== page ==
How Much You Should Have in Your Retirement Fund at Ages 30, 40, 50, and 60


Financial planners generally recommend that you have adequate retirement savings at age 65 to replace 70% of your annual income during your golden years. Unfortunately, no one can be certain exactly how many years that will be. Life expectancy in the U.S. is roughly 80 years old, but health care advances and technology could lengthen that.

Assume you’ll need 20 years of income after you retire. You’ll want to pay off debt before you get there, of course, so make that a priority. As for retirement savings, beginning that process in your 20s is recommended, but you can catch up if you start late. We’ve made a list of milestones you should try to hit along the way.

Retirement funding goals at age 30

By the time you’ve reached the age of 30, you should have saved the equivalent of one year’s salary for retirement. This is easily achievable if you enroll in a 401(k) with an employer match while you’re still in your 20s. Young people don’t always take advantage of this, which is a mistake. Thirty is a good age to reevaluate that.

Thirty also happens to be an age when college graduates are paying off student loan debt, which is often prioritized before retirement savings. The order of importance for these two actions is debatable, as both are important. Student loan debt accrues interest. Retirement savings earns capital gains. Balance the two for the best results.

Retirement funding goals at age 40

By age 40, if you’ve planned and managed money properly, student loan debt should be paid off and retirement savings should be three times your annual salary. If you’re in this position, you’re doing better than most. Keep up the good work. You might be able to retire early if you continue down this path.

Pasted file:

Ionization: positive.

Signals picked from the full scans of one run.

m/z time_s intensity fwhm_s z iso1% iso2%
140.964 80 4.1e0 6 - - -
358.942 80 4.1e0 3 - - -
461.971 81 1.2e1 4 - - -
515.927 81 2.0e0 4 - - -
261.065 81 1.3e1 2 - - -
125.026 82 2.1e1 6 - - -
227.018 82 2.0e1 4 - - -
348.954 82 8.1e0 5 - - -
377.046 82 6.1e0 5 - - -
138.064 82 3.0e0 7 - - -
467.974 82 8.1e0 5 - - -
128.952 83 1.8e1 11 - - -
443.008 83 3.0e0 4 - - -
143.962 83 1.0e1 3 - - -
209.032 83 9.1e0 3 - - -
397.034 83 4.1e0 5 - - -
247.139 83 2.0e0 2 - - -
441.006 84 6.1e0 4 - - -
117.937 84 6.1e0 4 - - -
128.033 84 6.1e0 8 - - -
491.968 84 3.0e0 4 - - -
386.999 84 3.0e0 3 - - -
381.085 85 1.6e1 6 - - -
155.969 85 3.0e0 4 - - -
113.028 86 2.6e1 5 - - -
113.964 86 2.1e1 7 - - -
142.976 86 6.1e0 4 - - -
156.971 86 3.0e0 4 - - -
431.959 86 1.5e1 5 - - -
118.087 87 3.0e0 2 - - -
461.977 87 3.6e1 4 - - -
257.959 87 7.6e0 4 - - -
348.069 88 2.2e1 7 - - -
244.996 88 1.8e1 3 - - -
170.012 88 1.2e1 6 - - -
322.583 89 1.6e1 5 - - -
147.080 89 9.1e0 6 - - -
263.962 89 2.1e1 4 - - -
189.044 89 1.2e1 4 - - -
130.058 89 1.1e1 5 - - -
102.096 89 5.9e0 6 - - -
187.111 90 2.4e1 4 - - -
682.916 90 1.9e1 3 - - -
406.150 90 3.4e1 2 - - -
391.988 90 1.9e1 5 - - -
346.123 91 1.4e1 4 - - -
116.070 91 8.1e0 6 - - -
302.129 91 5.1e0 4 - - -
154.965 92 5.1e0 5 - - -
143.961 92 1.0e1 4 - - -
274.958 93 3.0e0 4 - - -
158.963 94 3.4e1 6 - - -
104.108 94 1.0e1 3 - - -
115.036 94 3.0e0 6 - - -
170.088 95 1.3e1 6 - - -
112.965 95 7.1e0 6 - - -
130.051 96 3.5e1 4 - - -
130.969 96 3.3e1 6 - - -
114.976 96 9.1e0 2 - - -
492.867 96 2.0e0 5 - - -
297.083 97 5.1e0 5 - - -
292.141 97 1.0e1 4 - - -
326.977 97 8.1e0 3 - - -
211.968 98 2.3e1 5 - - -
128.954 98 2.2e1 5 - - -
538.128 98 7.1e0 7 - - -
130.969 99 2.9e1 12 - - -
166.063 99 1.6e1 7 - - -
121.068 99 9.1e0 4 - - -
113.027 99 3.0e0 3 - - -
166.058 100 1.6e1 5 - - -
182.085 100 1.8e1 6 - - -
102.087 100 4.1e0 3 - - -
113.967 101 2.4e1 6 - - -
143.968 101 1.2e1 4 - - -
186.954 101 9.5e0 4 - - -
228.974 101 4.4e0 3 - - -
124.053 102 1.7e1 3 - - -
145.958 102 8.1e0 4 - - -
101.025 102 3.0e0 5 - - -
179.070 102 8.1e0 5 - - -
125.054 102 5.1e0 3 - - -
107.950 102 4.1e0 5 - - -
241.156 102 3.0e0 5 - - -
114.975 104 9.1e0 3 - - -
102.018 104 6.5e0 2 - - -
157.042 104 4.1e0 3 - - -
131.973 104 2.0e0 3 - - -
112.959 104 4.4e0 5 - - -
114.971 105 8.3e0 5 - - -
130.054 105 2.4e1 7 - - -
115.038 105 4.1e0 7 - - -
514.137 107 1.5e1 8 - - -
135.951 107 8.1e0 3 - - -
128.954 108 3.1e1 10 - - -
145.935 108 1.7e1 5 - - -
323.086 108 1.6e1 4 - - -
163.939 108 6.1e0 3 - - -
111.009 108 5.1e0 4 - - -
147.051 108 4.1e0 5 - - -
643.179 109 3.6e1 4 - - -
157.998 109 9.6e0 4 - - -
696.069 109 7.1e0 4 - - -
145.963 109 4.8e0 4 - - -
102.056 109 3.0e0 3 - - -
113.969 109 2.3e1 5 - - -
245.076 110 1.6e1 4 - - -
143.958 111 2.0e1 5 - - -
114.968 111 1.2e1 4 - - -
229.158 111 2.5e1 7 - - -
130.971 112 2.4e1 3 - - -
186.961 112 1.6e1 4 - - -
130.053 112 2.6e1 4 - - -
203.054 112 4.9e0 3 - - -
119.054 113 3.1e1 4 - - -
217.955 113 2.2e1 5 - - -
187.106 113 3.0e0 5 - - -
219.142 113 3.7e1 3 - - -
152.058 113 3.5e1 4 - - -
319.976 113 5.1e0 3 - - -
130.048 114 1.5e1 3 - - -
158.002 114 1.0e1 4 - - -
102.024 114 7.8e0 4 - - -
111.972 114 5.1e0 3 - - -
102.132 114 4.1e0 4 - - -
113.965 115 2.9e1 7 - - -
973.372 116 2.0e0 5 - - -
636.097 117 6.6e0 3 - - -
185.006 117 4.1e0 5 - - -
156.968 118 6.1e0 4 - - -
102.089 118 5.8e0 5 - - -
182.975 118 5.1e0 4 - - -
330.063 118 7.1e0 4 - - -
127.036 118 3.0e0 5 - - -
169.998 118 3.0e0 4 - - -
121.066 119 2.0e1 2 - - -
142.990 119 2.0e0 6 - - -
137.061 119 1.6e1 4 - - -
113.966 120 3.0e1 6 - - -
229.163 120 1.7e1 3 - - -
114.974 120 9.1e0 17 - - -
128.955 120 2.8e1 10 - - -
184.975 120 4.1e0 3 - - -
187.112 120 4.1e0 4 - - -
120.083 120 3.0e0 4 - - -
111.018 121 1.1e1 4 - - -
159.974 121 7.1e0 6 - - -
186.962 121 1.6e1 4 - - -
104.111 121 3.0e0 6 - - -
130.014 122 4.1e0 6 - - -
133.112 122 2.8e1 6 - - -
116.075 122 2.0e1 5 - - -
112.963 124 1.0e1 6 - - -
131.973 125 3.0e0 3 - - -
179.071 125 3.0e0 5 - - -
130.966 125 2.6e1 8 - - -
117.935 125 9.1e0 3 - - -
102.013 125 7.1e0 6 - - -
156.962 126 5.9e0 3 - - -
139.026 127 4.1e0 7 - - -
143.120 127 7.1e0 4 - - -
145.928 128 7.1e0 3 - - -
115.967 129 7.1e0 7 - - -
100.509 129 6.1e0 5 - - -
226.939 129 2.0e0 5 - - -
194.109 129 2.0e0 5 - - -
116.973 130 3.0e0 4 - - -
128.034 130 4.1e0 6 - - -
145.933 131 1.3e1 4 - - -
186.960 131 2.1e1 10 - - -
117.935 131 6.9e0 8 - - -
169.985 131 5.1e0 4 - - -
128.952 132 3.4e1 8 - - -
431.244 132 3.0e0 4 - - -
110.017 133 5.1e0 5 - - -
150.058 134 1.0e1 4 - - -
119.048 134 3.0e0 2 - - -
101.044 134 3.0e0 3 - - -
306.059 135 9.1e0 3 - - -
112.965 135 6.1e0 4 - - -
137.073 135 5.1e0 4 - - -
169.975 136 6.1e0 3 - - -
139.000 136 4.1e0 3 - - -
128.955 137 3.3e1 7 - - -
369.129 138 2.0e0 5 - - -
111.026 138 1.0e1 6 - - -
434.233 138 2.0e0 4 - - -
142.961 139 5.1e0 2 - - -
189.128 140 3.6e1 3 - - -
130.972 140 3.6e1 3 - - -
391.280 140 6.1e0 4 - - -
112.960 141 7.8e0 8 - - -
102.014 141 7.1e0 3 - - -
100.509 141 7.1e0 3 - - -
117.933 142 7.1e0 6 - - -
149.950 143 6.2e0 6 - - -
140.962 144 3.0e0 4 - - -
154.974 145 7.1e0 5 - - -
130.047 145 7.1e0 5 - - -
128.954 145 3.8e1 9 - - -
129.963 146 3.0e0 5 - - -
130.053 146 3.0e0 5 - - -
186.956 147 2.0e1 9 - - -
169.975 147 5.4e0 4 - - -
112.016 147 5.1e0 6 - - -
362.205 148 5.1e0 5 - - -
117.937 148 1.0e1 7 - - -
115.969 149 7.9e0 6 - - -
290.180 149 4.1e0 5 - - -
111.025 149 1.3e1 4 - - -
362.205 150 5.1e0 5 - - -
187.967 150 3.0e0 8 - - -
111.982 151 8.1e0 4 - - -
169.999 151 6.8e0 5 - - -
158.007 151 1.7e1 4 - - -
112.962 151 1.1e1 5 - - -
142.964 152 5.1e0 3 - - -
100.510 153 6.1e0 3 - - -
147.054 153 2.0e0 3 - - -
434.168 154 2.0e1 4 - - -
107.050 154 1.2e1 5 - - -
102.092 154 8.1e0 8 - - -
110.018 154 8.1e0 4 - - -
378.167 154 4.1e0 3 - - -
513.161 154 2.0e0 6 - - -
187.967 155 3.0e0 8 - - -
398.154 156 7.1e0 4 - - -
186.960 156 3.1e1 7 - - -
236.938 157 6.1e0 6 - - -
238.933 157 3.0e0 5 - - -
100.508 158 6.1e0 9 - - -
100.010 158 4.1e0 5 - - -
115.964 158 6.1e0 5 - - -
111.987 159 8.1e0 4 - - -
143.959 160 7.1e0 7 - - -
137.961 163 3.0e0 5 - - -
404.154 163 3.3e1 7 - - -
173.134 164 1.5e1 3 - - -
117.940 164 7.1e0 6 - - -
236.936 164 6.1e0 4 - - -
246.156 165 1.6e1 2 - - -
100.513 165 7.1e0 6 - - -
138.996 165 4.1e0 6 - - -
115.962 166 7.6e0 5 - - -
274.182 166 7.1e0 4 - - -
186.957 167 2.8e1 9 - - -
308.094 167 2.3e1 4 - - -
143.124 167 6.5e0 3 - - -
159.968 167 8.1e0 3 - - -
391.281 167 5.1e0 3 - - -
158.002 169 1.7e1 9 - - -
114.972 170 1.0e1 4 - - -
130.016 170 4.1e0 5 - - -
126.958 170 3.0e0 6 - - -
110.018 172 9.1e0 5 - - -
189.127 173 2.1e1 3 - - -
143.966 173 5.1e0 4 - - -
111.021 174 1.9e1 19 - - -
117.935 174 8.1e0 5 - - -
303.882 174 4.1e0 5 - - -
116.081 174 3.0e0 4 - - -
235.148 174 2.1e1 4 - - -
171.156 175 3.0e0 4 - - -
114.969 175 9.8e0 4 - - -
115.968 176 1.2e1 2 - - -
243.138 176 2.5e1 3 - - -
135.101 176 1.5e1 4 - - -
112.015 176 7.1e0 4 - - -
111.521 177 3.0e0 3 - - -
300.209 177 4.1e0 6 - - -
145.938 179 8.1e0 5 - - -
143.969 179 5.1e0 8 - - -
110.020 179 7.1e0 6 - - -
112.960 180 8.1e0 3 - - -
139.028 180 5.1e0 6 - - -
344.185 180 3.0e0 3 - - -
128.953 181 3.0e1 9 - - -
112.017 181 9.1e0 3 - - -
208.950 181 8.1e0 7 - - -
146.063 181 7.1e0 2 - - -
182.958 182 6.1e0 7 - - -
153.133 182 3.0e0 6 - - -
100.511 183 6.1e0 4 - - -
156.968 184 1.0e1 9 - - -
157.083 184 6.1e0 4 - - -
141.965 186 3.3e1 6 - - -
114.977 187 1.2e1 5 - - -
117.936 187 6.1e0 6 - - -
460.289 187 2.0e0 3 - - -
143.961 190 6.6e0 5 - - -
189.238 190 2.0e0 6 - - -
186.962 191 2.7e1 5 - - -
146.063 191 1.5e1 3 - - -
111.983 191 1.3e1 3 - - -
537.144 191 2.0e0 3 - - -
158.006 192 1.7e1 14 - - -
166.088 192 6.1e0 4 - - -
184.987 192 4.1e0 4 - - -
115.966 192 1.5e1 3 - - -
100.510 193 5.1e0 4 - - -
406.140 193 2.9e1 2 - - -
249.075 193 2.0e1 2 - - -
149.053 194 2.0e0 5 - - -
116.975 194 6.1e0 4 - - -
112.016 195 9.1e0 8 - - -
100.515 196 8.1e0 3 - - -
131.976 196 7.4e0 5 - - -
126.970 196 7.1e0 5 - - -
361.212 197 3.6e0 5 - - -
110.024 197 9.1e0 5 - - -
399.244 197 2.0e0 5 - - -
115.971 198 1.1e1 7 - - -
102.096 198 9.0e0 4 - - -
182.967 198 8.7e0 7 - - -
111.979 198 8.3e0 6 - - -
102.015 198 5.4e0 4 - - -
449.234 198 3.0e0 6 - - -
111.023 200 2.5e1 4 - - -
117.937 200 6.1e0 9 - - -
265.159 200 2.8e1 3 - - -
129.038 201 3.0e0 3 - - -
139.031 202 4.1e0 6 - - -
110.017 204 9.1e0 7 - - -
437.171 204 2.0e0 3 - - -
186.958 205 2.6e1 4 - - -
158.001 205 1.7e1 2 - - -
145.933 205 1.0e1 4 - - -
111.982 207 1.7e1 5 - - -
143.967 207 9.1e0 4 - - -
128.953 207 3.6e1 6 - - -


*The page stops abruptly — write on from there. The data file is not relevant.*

Life in your mid-30s and early 40s can be filled with responsibilities, obstacles, and life events that make savings difficult. Marriage, children, home ownership, and job changes are common during this time, so it requires a higher level of commitment to maintain a retirement savings plan. Don’t waiver. You’re doing well.

Retirement funding goals at age 50

At 50 years old, we suddenly realize we’re running out of time to save for retirement. The IRS understands that, so they lift the maximum retirement contribution rate for individuals over 50. Check your accounts. At this point, you should have five times your annual salary put away for that glorious day, which is only about 15 years away.

Even if you hit this milestone, increase contributions to your 401(k) or IRA. The limit for the former was $19,500 in 2020, but you can add another $6,000 after age 50. IRA limits go from $6,000 to $7,000 per year. In some cases, the contributions are tax-deferred. You’ll pay taxes on distributions after retirement, but at a lower rate.

Retirement funding goals at age 60

With five years left, you should have a nice nest egg worth seven times your annual income. A conservative 5% gain on that will earn you 35% of your current salary without touching the principal. You could conceivably retire early if you want to, but you’re not mandated to take distributions for another 10 years.

This is a time when you can ease off the gas pedal or seriously accelerate going toward the finish line. It’s also a good idea to start watching the market for uptrends and downtrends. Retiring on a down cycle could shorten your runway after age 65. Speak to a financial advisor for more on that.

Kevin Flynn

Kevin is a former fintech coach and financial services professional. When not on the golf course, he can be found traveling with his wife or spending time with their eight wonderful grandchildren and two cats.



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